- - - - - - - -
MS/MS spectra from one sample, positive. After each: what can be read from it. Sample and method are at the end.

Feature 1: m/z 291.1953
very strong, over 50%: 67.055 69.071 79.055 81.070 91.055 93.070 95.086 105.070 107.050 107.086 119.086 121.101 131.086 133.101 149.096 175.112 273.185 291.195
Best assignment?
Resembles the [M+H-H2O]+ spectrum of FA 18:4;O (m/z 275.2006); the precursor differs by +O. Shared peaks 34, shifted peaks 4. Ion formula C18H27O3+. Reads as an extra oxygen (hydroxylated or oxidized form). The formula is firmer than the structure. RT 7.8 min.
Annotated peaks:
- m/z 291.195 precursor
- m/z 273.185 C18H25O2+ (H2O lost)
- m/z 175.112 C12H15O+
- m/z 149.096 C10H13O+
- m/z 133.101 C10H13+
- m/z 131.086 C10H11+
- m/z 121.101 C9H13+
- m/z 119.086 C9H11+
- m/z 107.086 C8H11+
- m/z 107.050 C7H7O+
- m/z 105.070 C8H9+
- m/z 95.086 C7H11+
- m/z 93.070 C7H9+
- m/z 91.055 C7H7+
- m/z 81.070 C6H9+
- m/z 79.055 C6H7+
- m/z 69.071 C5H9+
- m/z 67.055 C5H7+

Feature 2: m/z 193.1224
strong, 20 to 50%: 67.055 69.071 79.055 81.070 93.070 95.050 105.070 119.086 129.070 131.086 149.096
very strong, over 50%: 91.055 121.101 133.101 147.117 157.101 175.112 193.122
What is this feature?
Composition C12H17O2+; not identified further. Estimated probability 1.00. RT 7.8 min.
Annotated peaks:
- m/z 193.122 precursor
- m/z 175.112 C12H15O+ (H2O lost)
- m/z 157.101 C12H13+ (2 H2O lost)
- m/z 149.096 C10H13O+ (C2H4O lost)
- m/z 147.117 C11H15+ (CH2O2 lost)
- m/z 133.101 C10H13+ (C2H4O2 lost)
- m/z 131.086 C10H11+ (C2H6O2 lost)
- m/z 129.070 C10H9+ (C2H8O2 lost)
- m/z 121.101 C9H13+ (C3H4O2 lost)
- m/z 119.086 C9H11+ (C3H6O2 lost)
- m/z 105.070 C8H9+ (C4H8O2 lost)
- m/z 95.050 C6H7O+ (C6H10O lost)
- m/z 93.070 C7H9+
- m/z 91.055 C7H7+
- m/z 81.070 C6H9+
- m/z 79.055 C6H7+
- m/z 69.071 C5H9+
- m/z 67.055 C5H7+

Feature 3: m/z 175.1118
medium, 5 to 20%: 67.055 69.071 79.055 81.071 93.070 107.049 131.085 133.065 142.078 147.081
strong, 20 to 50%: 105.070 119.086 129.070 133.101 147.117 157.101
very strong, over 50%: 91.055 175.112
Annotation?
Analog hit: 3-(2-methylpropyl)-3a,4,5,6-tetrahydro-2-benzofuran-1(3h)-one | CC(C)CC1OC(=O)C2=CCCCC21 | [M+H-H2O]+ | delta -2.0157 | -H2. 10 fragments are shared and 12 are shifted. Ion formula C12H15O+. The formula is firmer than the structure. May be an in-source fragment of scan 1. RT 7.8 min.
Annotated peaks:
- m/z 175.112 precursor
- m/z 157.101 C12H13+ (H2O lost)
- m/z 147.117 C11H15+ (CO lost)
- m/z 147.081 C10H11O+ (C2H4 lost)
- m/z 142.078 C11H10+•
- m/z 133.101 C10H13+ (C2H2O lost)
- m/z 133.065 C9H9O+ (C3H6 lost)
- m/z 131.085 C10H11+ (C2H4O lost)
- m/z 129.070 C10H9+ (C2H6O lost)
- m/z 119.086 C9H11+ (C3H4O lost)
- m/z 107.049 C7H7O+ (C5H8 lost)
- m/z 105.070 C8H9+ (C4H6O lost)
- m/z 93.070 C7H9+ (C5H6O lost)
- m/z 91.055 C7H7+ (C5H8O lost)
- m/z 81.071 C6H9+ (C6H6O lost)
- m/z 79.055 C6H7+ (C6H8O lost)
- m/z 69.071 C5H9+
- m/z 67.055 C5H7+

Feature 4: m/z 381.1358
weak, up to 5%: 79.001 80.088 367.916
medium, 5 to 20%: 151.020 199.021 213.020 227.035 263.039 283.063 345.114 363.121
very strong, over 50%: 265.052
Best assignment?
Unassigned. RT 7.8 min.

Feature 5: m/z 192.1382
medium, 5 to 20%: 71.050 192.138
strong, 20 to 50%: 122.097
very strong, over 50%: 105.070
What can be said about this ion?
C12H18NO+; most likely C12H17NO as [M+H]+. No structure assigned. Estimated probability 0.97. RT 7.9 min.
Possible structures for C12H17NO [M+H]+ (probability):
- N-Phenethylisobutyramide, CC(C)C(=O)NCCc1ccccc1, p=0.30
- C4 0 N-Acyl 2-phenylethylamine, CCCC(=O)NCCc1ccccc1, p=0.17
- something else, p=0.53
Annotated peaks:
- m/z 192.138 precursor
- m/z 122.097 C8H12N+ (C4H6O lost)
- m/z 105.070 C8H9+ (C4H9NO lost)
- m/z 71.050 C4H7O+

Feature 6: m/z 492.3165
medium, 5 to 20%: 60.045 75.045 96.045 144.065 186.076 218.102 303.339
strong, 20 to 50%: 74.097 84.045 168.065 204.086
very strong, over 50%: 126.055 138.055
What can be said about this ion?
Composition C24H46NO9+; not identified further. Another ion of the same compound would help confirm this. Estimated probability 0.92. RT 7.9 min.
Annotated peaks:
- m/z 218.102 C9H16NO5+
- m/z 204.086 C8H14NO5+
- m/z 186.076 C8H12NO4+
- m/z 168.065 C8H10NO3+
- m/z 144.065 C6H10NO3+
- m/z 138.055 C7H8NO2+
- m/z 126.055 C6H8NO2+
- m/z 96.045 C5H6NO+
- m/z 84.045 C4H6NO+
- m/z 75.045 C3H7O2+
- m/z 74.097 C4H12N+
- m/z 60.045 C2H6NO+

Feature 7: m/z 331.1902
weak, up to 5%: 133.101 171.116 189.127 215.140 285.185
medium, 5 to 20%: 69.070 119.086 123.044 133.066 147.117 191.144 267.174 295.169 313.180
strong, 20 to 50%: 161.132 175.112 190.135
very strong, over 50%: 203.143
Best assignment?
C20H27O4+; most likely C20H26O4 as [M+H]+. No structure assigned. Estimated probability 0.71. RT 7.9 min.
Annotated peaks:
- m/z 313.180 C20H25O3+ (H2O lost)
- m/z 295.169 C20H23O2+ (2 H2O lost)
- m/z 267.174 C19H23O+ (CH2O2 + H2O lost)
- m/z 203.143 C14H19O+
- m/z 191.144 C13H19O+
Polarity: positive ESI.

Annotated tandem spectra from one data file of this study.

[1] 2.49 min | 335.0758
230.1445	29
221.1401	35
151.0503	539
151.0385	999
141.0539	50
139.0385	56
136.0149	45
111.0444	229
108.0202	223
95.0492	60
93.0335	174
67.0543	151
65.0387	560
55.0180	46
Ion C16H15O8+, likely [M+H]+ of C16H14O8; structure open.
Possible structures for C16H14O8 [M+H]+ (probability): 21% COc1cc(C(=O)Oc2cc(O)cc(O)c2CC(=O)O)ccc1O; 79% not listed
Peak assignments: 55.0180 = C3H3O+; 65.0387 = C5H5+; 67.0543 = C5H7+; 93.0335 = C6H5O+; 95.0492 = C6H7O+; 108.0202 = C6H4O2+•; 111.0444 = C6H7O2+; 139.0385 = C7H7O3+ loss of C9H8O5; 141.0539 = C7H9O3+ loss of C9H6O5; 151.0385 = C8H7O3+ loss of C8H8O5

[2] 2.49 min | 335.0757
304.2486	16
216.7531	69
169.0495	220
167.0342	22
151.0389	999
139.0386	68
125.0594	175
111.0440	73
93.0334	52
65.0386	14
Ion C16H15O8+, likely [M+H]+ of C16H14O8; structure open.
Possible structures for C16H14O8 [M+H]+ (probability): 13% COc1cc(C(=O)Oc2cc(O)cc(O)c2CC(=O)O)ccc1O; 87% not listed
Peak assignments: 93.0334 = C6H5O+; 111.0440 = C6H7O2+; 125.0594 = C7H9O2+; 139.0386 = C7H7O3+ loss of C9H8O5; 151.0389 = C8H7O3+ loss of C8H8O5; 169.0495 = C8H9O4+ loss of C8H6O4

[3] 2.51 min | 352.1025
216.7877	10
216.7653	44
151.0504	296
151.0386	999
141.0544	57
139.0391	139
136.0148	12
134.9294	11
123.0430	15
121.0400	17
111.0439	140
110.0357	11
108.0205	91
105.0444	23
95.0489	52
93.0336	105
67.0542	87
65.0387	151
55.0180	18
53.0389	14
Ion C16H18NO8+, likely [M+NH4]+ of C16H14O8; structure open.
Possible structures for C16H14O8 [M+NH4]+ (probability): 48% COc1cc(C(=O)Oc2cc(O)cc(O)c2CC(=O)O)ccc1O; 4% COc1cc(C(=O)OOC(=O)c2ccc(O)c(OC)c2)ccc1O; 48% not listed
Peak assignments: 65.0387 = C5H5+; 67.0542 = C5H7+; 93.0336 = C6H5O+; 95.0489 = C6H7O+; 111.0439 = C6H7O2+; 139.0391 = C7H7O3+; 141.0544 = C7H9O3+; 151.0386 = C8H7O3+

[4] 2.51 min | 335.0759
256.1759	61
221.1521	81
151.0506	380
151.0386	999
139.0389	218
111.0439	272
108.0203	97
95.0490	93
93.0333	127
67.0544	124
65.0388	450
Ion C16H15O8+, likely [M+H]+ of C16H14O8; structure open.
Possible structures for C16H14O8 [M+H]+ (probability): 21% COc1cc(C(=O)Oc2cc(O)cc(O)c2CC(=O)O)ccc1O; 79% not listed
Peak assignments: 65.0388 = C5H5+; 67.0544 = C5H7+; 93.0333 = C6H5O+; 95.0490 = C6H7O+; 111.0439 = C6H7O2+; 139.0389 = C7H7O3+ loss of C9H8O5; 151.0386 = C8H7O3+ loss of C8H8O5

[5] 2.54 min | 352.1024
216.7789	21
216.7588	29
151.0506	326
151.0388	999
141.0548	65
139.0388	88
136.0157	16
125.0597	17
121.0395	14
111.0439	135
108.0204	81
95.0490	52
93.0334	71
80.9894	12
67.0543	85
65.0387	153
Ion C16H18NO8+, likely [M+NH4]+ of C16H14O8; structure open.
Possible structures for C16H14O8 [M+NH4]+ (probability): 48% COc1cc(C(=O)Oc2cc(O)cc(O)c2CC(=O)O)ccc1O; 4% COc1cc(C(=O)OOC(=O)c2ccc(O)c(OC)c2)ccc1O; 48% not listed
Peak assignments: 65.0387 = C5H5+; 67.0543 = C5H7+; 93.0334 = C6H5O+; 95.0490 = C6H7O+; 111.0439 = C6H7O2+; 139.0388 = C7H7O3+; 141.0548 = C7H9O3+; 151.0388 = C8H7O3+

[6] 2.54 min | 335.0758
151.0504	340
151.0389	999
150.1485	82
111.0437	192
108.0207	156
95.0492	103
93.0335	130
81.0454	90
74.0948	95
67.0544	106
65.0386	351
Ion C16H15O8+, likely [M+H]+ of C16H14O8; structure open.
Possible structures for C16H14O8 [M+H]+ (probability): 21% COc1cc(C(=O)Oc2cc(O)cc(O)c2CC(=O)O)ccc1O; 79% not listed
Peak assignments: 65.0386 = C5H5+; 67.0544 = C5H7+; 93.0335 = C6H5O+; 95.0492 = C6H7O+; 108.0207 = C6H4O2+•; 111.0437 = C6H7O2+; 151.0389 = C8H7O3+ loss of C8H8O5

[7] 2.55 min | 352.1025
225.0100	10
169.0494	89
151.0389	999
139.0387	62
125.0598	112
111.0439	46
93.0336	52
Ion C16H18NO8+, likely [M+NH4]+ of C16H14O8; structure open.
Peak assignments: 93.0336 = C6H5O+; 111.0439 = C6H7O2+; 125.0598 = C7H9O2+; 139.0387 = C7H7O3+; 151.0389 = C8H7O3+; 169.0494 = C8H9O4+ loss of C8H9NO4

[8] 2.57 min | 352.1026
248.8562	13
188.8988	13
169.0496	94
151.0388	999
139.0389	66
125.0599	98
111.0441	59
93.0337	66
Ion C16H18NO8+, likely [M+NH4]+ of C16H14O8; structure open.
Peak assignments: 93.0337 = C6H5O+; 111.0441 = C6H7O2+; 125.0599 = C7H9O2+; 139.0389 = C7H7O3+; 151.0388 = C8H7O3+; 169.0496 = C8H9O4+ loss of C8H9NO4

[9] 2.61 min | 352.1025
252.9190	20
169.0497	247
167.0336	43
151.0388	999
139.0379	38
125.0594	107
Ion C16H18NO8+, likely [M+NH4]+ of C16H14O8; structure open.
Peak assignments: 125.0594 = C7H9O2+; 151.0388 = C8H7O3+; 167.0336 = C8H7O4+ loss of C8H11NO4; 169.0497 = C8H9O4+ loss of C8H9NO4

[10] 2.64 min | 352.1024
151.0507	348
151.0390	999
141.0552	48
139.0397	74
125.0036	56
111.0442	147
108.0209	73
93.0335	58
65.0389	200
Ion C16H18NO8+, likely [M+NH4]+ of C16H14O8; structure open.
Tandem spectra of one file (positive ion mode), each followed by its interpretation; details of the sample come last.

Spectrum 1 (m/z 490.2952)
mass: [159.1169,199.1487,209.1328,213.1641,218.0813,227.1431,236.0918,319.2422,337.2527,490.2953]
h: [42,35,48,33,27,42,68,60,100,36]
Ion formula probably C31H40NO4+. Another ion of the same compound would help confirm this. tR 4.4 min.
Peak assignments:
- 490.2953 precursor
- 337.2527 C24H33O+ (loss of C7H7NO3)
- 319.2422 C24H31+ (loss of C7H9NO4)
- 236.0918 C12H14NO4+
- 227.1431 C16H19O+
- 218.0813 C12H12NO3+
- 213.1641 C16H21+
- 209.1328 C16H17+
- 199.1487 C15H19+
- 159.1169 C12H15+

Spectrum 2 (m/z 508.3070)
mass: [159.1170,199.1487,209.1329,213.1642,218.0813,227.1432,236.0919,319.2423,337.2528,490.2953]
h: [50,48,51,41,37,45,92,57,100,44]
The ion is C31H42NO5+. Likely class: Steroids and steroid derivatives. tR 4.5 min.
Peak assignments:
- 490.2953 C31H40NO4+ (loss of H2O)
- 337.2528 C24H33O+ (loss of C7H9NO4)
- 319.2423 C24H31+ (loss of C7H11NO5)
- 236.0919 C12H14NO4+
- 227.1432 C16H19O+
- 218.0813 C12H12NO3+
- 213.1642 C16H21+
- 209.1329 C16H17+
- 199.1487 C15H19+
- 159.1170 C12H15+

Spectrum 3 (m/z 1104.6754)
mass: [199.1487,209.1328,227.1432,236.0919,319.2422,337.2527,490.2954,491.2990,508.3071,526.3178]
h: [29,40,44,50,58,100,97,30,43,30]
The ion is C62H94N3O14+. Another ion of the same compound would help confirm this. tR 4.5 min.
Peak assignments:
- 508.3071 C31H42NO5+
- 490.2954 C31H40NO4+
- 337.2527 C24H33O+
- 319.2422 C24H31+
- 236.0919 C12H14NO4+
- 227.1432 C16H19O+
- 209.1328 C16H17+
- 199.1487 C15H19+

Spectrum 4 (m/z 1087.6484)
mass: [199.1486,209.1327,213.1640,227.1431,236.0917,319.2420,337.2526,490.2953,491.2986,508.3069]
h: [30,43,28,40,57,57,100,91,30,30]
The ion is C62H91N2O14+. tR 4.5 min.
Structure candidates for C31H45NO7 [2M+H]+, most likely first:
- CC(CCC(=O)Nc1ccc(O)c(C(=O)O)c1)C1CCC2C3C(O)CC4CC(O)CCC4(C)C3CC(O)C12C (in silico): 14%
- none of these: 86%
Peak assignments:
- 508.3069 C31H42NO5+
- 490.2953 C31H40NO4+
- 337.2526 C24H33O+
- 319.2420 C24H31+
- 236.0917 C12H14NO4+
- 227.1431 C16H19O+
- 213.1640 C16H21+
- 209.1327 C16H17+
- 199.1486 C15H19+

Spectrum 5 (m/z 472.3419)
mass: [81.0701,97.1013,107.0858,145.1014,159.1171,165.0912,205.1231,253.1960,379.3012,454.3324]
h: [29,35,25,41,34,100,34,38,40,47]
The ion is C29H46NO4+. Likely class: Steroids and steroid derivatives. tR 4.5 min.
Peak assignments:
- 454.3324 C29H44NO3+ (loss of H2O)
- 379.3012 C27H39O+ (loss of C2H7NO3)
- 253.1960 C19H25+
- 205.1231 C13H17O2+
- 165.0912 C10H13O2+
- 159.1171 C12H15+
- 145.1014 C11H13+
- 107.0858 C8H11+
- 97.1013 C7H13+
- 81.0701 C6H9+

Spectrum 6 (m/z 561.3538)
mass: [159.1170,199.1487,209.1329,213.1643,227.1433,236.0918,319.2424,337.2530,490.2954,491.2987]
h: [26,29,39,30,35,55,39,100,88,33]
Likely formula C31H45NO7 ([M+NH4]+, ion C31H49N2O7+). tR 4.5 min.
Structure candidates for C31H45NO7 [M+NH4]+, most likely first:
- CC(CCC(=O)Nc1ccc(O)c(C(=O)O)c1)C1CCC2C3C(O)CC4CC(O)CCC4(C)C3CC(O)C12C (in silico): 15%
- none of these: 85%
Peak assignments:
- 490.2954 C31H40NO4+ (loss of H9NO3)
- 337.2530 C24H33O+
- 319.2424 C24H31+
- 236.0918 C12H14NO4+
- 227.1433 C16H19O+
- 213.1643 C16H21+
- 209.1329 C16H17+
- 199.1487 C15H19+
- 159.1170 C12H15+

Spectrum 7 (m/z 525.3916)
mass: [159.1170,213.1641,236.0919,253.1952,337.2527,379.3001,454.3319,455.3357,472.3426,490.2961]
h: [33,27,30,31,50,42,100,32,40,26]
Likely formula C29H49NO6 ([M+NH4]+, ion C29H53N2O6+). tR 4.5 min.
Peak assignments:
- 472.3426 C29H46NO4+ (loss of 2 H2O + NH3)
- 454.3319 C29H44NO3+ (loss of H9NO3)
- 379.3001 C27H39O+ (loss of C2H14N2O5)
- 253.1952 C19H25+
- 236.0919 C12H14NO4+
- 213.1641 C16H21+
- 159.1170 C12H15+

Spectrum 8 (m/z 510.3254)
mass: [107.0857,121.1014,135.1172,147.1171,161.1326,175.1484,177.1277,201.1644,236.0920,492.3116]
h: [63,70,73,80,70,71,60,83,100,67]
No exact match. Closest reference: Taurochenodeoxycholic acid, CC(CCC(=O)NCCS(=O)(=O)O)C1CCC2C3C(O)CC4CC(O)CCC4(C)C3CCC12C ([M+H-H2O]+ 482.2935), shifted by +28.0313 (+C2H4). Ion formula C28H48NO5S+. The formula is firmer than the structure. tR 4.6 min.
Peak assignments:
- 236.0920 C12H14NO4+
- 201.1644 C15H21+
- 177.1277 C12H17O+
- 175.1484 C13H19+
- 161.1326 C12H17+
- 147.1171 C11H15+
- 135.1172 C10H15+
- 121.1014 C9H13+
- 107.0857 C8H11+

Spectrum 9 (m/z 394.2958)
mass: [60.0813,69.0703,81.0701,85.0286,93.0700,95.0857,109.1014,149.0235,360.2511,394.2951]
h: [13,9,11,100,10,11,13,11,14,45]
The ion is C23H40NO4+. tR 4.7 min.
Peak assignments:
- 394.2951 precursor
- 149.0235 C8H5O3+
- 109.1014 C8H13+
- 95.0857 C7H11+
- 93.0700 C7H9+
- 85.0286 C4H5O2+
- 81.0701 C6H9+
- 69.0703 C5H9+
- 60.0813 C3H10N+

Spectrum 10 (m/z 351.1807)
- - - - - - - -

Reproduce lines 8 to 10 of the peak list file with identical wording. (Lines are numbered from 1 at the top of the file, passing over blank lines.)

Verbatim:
- m/z 273.185 C18H25O2+ (H2O lost)
- m/z 175.112 C12H15O+
- m/z 149.096 C10H13O+